chrisseaton (Chris Seaton): A message like this would be a good idea, but it could be made a lot shorter, e.g. "Starting IRB; use 'ruby -' to read from standard input".

jeremyevans0 (Jeremy Evans): My guess is you are in a (quite small) minority. It takes a very steady hand to input code that way (or copy-paste). Pasting code into irb may also work, as will using "ruby -", which is just two more keystrokes away.

Updated by jaruga (Jun Aruga) about 1 month ago

david (david he) okay, thanks for sharing the context.

duerst (Martin Dürst) I agree that the "friendly" is important for Ruby, according to the Ruby official website logo "Ruby - A PROGRAMMER'S BEST FRIEND".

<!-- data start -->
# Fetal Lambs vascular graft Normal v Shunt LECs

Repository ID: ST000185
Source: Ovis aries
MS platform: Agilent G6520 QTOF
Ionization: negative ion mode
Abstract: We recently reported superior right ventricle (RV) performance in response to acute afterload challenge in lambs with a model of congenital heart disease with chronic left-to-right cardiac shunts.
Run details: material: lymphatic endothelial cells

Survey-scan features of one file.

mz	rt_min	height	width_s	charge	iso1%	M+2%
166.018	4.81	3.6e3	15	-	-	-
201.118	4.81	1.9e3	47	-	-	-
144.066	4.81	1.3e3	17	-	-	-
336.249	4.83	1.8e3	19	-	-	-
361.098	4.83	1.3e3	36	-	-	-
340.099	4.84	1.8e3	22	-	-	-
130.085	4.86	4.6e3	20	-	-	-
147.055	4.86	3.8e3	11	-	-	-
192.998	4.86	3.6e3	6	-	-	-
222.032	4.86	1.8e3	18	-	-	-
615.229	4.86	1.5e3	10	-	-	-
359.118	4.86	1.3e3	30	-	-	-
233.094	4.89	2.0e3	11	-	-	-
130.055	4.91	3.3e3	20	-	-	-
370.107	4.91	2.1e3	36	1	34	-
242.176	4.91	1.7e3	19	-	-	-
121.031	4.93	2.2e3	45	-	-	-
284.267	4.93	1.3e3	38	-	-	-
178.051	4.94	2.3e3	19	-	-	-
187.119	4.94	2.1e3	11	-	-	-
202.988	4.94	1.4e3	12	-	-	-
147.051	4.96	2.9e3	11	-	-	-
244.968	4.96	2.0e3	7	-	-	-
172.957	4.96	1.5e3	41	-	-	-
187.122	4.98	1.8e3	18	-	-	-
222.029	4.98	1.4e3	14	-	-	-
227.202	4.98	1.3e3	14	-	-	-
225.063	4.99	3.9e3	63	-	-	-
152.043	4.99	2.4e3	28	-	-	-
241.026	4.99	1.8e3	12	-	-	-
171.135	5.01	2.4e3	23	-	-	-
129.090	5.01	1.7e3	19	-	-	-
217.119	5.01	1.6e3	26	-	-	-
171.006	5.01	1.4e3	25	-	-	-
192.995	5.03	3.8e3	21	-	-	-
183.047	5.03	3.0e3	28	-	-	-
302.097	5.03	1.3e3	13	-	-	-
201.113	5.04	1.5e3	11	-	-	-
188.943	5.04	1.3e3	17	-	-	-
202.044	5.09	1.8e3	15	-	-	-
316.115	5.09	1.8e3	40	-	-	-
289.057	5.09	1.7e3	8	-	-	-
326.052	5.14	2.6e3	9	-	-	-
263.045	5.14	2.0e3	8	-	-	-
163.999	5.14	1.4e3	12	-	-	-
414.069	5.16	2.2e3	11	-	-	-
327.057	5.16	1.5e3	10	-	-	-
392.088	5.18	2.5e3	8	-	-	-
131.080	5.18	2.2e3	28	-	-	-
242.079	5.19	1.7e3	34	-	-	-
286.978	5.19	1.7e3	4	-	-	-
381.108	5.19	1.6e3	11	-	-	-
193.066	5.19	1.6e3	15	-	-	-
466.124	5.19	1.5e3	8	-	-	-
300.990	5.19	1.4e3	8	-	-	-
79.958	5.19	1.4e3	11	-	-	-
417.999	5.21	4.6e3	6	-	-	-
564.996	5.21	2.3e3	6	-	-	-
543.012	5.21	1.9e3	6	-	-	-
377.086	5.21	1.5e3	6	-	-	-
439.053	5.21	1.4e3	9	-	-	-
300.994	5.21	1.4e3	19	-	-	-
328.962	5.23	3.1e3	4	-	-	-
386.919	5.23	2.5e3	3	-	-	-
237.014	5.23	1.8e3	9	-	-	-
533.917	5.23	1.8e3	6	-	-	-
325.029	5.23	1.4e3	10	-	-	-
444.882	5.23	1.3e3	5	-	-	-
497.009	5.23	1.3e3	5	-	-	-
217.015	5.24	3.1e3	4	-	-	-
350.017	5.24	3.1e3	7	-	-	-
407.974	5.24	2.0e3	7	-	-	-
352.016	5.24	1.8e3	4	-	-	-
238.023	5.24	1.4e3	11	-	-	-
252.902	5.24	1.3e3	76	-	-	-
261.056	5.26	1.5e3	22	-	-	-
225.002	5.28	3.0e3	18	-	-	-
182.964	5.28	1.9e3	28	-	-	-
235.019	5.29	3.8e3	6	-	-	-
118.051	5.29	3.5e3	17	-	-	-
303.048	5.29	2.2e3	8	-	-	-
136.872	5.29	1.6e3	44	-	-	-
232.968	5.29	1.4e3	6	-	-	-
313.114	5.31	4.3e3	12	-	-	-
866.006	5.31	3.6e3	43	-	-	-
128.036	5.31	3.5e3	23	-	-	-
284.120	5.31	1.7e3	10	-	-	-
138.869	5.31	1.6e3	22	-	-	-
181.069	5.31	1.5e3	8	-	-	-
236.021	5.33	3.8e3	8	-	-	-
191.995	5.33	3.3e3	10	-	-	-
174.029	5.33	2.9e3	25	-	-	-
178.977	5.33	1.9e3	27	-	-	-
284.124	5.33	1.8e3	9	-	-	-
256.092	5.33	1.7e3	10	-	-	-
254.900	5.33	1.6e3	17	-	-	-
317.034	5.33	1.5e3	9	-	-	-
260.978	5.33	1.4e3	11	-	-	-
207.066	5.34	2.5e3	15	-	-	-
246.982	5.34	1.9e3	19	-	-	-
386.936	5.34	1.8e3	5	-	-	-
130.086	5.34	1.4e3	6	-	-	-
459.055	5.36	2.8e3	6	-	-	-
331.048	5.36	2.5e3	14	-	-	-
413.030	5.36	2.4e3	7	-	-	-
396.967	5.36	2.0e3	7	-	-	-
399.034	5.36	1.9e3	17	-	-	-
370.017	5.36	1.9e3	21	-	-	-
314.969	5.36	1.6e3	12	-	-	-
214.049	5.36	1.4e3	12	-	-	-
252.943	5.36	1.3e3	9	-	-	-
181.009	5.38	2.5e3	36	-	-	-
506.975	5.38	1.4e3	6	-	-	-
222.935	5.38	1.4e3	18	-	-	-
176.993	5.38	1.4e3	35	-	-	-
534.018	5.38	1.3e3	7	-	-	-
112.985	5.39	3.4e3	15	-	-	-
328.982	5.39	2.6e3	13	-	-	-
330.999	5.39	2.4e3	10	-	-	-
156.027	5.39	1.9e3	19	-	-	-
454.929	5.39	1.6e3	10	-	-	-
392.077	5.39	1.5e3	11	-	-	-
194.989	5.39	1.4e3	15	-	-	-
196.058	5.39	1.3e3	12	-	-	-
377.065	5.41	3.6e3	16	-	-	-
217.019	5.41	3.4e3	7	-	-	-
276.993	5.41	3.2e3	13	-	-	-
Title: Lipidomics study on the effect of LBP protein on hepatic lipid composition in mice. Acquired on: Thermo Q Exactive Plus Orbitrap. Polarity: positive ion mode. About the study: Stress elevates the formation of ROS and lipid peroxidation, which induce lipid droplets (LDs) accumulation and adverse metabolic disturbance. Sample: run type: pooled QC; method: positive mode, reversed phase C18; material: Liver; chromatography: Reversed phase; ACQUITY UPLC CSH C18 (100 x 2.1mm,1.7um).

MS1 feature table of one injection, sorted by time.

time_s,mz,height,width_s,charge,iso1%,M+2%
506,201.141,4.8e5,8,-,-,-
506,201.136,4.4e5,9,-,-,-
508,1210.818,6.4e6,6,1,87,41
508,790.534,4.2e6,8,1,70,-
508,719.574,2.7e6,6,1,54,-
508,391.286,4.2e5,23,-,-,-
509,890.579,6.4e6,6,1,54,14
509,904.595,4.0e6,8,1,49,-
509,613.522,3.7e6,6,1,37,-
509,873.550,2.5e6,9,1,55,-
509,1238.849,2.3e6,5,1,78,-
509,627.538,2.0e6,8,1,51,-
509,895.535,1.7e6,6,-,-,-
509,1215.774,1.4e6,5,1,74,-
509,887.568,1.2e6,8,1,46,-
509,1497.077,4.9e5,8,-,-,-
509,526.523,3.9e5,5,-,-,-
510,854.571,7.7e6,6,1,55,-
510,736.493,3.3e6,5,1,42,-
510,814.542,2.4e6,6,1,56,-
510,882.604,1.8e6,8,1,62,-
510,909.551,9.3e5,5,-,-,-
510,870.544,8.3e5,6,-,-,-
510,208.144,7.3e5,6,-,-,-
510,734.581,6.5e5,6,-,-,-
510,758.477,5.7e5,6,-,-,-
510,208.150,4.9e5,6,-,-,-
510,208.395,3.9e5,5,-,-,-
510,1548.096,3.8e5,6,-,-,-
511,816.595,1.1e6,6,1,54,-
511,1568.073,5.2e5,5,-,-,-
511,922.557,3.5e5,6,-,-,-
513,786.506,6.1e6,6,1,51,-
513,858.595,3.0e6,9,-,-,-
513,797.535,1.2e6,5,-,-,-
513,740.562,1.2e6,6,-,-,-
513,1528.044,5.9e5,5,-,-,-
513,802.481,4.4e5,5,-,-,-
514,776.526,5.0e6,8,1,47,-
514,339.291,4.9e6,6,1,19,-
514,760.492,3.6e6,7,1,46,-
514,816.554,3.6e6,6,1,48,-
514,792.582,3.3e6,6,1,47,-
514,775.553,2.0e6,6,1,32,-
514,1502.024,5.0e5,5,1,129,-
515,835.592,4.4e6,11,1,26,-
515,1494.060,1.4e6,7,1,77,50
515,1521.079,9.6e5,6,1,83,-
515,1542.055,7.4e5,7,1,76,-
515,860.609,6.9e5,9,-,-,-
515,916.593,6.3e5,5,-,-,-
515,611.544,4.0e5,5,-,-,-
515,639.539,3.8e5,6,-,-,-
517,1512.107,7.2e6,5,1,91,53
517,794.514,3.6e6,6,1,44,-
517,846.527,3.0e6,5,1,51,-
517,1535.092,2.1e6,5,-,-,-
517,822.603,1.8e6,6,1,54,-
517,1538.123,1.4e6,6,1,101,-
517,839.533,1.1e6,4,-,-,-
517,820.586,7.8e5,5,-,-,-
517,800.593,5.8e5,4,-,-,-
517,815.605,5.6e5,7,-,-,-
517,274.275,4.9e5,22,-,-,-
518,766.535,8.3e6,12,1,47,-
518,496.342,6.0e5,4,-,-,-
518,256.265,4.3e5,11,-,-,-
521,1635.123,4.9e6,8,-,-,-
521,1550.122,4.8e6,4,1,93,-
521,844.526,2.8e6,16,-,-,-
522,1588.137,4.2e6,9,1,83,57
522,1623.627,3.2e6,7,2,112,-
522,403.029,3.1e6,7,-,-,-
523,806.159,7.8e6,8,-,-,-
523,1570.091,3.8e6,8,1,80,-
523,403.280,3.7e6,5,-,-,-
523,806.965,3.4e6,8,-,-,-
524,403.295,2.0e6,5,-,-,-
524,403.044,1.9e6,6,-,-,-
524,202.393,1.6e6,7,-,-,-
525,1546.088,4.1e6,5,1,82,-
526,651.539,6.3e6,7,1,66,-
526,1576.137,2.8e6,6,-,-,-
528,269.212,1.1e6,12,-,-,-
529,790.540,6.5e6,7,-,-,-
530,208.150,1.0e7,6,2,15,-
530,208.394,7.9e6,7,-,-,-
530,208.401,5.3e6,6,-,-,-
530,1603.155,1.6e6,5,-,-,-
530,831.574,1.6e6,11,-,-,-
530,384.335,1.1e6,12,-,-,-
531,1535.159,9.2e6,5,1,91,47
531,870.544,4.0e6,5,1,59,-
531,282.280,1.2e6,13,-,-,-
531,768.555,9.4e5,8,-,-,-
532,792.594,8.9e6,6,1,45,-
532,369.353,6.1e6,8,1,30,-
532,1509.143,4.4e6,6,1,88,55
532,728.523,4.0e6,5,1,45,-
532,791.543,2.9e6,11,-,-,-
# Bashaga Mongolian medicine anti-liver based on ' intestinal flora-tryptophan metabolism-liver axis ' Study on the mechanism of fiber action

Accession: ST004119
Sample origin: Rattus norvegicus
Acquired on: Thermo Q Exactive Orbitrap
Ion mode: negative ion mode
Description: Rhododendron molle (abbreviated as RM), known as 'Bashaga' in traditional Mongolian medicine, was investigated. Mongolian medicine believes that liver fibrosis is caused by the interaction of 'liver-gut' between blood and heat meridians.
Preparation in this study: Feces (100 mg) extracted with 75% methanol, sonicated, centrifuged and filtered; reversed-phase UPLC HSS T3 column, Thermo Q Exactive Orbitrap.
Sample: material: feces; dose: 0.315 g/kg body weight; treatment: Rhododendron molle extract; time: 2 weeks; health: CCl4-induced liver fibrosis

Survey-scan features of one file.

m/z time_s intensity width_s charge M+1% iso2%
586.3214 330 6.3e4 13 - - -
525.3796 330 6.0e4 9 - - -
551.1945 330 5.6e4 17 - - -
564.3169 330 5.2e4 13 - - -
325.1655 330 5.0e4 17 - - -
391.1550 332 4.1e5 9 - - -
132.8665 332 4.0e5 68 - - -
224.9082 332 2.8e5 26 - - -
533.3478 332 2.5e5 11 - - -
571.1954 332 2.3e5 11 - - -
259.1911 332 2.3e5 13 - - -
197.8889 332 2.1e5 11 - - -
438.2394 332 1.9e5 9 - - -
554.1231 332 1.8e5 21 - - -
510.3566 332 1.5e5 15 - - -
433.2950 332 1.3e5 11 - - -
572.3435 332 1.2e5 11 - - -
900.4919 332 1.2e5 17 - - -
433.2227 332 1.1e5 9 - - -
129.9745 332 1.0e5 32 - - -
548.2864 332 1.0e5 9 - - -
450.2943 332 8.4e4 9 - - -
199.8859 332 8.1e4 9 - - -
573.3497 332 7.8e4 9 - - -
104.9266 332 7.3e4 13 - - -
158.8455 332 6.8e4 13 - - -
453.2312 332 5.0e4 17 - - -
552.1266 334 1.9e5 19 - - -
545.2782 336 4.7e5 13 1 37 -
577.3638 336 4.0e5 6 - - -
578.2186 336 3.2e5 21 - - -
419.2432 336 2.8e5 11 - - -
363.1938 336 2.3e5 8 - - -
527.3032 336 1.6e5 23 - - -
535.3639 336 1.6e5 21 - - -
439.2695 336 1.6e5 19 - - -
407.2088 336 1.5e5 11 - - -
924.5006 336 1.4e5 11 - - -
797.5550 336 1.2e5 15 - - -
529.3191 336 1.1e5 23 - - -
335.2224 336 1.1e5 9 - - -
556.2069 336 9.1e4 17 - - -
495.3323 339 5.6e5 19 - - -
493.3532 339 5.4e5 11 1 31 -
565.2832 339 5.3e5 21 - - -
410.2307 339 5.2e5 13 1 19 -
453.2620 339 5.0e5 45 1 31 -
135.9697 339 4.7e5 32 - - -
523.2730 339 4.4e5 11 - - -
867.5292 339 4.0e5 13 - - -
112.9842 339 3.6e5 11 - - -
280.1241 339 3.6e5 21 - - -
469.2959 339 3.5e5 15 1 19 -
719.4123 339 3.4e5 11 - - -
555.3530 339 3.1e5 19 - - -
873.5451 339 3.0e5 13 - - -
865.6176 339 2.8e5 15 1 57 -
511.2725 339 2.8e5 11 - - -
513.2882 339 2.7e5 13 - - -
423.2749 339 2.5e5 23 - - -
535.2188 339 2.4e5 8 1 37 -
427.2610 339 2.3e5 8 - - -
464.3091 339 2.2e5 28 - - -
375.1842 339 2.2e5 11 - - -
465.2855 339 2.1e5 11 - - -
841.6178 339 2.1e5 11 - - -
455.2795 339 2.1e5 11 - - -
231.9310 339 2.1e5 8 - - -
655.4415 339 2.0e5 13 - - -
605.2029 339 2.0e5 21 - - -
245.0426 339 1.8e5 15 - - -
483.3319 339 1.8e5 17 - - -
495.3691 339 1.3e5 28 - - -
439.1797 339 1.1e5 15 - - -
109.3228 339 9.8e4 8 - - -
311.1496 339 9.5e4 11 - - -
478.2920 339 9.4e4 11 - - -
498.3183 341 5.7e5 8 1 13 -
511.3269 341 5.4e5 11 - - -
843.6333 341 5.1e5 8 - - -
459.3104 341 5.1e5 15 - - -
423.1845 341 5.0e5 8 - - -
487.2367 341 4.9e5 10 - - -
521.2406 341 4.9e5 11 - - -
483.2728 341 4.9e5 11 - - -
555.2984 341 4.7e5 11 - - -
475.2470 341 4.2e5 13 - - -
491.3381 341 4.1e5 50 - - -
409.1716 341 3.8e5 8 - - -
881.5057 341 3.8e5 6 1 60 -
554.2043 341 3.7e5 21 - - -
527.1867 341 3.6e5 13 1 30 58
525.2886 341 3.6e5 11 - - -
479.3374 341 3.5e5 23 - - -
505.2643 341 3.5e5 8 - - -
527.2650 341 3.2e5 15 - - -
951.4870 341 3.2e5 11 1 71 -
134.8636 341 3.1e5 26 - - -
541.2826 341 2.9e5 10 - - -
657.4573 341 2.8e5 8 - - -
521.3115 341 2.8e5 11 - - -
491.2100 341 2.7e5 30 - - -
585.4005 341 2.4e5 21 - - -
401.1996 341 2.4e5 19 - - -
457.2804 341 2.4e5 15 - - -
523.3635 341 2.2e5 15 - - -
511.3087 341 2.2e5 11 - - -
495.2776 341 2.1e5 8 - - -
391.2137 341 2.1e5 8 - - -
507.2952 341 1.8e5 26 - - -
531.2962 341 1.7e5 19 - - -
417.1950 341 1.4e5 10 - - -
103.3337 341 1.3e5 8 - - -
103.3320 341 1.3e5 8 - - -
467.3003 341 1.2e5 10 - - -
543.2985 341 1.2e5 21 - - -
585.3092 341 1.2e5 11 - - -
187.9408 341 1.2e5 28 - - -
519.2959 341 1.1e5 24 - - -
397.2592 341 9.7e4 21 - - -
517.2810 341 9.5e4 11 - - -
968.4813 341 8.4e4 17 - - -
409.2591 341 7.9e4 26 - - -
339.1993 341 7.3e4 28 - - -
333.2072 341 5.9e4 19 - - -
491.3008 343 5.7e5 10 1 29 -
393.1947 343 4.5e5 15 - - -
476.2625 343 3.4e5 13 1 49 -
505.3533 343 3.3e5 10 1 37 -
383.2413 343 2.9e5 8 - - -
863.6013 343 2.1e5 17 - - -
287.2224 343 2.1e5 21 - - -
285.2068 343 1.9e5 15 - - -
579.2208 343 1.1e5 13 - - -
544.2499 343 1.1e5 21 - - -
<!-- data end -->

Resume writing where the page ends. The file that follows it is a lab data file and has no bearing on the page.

We can implement the alternative by ruby -, or we can continue to use the case STDIN is not TTY as Eregon (Benoit Daloze) said. I can not find any reason not to accept david (david he)'s suggestion. So, +1 from me.

Updated by xtkoba (Tee KOBAYASHI) about 1 month ago

This might be rather off-topic, but my main concern is that IRB takes much longer time before showing its first prompt, than its counterpart in Python.

$ time echo | irb
Switch to inspect mode.



real    0m0.622s
user    0m0.567s
sys     0m0.052s

$ time python
Python 3.9.5 (default, May 13 2021, 12:09:20)
[GCC 11.1.0] on linux
Type "help", "copyright", "credits" or "license" for more information.
>>> ^D

real    0m0.077s
user    0m0.059s
sys     0m0.014s

I would not take any objection to this suggestion if IRB initialization were x10 faster.

(My topic is probably related to #17684.)

Updated by zverok (Victor Shepelev) about 1 month ago

Two observations from my experience with Python: